But I still admit I think it's cool.

6 comments:

Bryn said...

A 5kg bike? I gotta know, what's your setup?

djconnel said...

I linked to it in the blog post.

Nothing extreme, really. The biggest factor is the wheels, built around Edge 1.24's. Edge 1.25's are newer and maybe a bit lighter, though.

Bryn said...

Hey, small world. I recently installed some Edge 1.25 tubulars, w/ DT 190 hubs. Shaved about 1.5 lbs over my previous wheelset. I thought my bike was light at 14.1 lbs. What size bike do you ride? What frame?

The only areas I can think of shaving more weight is the saddle (65g for a superlight carbon shell, not feasible for long rides, I know because I tried it.), gel handle bar wrap (??g , again comfort over weight) bike computer (??g but then I would know how much faster I was going :) Everything else in kinda important... drop the water bottle cages?

So instead I'm focusing on me, I'm working to loose about 10 lbs by August.

All part of my goal to do OLH in less that 20 minutes. I thought I was a bike geek for writing a perl script to calculate cadence for every possible gear combination given a target OLH time. I'm thinking the next step is to integrate your drive train loss data and add power computation. :)

djconnel said...

I love my Becker carbon saddle. Very light, no padding at all, but it fits, which is key. No forgiveness on fit on hard-shell carbon. If it fits, great, if not, bad.

Also swapping quick releases with KCNC, using a Lightning crankset, and using Power Cordz cables with Alligator iLinks housing all took off big chunks of mass. Then sticking with 26 mm handlebars (Al bars) with an Extralite Al stem made for a nice light combo for less than the price of a single carbon bar. Then a Recon Al cassette was another big plus: substantially cheaper and lighter than Red. Just less durable.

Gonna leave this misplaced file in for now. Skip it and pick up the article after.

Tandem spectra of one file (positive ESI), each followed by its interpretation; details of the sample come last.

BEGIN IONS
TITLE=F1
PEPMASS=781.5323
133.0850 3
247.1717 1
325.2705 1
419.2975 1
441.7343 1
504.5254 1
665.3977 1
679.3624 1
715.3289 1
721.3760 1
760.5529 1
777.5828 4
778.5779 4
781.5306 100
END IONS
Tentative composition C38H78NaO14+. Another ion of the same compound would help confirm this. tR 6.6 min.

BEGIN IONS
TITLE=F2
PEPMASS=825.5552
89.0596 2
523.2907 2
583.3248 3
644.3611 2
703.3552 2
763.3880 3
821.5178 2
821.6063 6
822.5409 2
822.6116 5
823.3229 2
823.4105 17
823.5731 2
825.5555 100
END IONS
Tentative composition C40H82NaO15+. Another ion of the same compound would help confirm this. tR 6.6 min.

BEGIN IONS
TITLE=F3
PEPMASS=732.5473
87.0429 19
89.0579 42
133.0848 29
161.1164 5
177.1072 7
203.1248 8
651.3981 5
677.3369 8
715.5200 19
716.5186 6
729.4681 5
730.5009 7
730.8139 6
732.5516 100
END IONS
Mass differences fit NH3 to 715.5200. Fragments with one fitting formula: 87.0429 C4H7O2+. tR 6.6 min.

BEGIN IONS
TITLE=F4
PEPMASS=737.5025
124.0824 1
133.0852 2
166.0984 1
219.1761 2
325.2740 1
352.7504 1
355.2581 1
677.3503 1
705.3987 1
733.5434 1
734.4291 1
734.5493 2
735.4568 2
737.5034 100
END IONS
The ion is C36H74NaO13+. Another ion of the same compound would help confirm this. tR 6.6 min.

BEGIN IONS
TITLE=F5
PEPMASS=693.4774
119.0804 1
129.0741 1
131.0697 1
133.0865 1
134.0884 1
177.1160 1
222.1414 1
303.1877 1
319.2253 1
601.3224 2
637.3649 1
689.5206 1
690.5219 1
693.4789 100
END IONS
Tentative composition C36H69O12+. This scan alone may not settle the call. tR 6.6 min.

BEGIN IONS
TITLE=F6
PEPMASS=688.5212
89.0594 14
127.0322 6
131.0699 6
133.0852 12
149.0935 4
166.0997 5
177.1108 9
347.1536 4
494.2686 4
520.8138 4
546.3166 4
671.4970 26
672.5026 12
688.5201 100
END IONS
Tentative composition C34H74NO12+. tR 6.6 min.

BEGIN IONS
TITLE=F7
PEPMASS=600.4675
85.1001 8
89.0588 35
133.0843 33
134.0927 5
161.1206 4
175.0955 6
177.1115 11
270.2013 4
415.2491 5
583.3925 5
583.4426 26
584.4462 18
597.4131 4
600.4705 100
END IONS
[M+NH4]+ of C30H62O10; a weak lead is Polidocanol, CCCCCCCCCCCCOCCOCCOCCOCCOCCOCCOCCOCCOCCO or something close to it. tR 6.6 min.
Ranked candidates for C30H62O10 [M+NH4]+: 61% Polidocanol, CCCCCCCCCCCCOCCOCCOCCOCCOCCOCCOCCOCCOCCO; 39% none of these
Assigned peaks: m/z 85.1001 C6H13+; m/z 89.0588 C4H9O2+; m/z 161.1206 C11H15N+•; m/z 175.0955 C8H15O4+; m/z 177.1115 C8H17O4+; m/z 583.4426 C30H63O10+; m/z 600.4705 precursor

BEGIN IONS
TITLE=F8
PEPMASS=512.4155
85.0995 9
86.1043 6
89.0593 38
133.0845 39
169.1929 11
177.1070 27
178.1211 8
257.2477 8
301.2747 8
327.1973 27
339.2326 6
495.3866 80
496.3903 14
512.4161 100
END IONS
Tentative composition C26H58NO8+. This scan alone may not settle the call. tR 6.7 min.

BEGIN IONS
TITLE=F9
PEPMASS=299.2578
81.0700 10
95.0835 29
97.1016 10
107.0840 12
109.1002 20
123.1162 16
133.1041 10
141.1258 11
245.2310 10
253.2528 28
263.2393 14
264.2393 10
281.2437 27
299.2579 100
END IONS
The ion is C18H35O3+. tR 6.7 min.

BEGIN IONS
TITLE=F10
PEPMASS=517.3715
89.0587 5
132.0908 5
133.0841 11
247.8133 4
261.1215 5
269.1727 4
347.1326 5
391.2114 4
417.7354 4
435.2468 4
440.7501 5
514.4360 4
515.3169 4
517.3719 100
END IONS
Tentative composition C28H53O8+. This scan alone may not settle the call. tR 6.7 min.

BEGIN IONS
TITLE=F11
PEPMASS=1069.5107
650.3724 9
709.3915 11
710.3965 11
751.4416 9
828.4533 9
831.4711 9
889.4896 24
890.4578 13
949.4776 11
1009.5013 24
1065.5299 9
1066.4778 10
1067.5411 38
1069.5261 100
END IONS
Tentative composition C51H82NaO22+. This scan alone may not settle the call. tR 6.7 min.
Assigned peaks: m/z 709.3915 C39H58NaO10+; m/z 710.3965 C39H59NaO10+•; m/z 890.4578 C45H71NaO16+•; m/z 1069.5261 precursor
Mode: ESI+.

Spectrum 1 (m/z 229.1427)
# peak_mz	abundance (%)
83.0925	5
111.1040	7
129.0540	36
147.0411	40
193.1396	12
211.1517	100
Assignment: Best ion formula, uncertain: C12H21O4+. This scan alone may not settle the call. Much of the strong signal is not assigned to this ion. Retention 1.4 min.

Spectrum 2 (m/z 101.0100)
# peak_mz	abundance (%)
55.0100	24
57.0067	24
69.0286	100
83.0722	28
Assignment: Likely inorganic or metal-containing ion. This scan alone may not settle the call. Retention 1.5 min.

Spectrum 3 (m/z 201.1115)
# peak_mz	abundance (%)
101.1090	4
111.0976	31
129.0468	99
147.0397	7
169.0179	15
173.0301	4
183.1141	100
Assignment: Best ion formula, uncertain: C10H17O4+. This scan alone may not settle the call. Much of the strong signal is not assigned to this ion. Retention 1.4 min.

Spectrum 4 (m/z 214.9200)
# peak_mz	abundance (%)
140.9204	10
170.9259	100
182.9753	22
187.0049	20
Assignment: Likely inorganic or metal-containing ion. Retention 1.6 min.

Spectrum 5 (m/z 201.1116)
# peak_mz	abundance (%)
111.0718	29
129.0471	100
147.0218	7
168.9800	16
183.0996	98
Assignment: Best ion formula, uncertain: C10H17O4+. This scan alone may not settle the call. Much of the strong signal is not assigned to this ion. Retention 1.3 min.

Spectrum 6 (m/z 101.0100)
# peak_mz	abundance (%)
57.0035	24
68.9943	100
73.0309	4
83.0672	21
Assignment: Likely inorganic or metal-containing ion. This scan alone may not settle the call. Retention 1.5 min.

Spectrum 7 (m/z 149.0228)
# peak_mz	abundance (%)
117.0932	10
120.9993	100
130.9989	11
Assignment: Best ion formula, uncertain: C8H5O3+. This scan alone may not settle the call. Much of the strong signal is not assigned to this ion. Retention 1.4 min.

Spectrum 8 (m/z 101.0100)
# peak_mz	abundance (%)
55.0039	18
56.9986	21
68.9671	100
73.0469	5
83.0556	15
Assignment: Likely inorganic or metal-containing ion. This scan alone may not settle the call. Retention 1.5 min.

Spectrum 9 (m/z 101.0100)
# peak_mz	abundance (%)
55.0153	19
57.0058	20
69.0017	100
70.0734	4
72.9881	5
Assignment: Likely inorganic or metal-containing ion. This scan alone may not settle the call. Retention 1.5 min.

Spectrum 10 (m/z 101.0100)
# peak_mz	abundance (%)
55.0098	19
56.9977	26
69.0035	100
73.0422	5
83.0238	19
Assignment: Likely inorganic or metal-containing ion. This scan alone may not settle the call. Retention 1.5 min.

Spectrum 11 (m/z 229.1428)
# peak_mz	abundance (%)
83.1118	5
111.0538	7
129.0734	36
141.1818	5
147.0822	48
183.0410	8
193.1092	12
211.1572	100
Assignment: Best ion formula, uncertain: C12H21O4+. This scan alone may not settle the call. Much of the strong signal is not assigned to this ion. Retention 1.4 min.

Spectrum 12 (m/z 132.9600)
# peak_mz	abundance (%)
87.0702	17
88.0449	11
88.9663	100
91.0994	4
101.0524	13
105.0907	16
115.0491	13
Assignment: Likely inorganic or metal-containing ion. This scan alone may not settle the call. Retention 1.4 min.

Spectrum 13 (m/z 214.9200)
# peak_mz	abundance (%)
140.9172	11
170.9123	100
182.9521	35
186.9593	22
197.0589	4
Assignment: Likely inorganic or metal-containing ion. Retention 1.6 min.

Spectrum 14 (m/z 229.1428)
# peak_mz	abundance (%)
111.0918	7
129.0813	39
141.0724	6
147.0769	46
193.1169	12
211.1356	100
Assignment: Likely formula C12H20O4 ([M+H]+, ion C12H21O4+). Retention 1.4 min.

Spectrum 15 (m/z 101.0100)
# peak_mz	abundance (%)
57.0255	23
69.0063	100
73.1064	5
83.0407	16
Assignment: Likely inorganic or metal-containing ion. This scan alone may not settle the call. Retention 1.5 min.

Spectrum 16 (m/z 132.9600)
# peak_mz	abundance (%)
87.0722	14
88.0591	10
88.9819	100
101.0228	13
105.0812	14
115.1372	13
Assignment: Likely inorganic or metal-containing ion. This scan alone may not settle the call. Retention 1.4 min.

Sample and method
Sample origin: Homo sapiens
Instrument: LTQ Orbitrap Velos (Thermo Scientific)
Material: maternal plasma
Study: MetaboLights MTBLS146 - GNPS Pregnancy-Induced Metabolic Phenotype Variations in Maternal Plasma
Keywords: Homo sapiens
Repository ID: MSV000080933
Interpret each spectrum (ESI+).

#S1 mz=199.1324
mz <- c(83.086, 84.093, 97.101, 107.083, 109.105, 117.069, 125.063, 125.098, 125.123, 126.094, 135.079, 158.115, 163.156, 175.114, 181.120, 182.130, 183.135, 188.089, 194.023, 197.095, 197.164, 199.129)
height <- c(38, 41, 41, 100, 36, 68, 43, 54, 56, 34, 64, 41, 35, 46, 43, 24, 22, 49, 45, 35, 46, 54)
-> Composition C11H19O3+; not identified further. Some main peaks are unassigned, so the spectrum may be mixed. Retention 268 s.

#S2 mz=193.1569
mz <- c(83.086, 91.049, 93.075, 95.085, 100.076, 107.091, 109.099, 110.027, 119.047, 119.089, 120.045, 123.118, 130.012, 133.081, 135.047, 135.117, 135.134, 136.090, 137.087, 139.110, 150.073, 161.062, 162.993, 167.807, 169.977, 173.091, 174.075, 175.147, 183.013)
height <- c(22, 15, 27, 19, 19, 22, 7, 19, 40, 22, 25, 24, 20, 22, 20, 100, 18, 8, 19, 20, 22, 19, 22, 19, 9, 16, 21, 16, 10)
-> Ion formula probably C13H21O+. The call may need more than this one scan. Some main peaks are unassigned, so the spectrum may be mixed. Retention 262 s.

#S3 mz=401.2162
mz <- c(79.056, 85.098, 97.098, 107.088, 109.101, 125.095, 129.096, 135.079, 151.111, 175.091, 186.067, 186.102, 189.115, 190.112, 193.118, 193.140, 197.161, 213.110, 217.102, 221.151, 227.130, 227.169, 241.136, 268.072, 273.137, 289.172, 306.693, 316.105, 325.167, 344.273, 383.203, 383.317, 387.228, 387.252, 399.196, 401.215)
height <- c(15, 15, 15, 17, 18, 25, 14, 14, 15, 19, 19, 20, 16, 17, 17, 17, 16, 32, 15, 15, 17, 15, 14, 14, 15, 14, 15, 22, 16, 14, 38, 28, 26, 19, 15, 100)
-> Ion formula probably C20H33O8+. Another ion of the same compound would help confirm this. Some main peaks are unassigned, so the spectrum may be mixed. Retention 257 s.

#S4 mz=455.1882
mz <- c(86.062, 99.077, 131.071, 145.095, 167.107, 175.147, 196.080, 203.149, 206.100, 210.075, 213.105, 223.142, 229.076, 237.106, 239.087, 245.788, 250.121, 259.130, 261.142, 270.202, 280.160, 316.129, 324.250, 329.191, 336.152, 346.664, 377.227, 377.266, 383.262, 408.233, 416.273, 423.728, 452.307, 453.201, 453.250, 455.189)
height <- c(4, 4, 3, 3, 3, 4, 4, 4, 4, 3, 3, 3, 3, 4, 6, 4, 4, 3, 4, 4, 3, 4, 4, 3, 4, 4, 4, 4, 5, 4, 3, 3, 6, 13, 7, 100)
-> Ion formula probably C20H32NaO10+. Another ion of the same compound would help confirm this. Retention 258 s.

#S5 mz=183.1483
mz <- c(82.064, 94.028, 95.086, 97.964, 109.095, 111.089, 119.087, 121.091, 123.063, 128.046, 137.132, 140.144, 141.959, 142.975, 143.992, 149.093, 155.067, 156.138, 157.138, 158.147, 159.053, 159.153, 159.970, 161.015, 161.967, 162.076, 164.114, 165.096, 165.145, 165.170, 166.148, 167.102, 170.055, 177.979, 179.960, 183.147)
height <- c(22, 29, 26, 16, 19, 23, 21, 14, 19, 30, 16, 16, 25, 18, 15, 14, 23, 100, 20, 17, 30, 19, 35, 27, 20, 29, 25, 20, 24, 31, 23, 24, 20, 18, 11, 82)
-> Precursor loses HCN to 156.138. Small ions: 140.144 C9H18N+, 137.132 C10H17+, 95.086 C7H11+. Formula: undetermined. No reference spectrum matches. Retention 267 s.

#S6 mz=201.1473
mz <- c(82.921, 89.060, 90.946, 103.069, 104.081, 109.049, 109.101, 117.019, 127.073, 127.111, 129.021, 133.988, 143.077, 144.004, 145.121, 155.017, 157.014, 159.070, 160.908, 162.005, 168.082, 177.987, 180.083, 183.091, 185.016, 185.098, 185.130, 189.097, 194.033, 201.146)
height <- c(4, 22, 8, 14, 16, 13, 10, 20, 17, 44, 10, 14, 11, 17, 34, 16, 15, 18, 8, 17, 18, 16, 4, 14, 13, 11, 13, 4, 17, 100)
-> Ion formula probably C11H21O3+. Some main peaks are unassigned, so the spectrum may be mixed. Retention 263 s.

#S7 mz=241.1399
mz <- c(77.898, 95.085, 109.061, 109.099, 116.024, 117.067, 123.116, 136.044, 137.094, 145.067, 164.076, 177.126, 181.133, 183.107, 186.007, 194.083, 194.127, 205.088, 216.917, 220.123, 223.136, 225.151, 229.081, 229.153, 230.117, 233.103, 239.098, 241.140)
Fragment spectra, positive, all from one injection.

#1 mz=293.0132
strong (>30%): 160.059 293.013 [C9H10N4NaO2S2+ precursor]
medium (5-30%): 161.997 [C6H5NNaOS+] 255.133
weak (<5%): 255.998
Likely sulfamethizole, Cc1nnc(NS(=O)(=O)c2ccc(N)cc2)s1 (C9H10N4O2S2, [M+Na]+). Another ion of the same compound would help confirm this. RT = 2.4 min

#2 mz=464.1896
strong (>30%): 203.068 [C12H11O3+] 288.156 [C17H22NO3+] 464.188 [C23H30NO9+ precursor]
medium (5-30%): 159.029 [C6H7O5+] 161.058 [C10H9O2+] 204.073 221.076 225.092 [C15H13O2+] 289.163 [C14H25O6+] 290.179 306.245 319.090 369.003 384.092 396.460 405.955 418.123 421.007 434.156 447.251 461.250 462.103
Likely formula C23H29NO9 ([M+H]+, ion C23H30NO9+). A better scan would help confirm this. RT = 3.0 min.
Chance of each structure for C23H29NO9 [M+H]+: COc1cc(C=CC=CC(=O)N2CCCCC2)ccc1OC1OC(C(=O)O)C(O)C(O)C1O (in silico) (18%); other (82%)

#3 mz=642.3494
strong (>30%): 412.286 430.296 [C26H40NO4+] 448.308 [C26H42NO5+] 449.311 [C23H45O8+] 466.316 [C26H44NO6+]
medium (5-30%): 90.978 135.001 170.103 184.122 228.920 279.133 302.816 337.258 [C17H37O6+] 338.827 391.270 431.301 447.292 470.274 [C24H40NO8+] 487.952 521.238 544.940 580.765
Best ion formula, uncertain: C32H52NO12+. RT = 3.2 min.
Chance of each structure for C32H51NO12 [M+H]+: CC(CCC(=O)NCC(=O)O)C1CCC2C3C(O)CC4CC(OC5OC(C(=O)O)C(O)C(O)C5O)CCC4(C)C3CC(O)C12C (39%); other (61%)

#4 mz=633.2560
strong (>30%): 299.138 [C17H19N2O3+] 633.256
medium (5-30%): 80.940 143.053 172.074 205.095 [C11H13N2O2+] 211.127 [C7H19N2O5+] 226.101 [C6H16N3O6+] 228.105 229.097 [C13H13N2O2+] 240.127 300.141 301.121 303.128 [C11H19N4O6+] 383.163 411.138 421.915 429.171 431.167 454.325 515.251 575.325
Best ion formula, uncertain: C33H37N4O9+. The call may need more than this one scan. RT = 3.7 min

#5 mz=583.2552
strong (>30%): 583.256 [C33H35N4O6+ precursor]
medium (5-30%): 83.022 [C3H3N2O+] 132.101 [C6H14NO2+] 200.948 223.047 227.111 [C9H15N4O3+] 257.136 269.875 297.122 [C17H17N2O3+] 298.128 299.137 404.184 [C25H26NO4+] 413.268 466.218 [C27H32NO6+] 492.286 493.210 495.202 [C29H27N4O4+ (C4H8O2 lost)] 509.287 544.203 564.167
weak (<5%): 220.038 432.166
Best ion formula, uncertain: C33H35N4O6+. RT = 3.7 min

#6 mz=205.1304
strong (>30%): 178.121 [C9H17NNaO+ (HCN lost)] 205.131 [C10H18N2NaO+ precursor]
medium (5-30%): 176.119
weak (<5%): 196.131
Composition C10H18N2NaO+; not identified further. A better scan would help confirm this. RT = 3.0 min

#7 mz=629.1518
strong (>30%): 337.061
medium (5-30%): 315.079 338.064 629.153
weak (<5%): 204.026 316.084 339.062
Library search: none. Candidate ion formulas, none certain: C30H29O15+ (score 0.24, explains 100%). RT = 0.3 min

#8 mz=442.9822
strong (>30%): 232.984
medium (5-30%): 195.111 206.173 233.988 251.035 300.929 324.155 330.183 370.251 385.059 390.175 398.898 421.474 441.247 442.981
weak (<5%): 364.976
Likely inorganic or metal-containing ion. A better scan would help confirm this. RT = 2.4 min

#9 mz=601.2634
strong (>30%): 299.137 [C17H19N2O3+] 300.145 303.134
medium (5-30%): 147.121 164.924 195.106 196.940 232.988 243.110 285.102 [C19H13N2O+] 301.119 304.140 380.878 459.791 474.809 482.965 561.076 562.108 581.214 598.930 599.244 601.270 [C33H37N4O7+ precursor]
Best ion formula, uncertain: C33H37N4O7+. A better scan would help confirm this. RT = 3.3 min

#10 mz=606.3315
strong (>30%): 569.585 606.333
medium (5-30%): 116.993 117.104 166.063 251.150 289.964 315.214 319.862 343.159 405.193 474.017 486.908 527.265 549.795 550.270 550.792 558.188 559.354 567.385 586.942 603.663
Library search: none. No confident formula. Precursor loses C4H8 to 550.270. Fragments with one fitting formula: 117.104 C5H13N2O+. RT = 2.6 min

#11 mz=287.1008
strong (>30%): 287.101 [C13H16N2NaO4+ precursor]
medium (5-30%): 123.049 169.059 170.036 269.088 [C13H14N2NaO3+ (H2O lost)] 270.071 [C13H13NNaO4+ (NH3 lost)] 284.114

The bike is size "small": a 52 cm effective top tube.

Yes -- the best bottle cages are no bottle cages :). I got my cages from Ebay from Taiwan. Fairly light and very cheap and they work well. I typically use one in hillclimbs.

Bryn said...

I ride a 54cm bike, somewhere around a 55-56cm effective size.

KCNC quick releases: check. Nice piece of design.

Bars and stem! Yeah, while not heavy I'm haven't made any attempts to carve weight off this part of the bike. Ritchy Al w/ anatomic bend, 42cm. Carbon bars (for the same *actual* size) never claim to be lighter than Al, but a whole lot more expensive. Stem is also Aluminum, but the comparable Carbon one was only 10-15gs lighter...

Cables... something to think about.

Crank? Carbon Record. My concession to vanity. :)

I think I'm having salad for dinner tonight... much cheaper than new bars, cranks, and cables!

Rainmaker said...

Happen to stumble on this...thanks for the shoutout!

Interesting stuff - I always think of it in terms of water bottles, but never even considered the sweat angle at all. Despite even going to a presentation covering California. Nicely done write-up.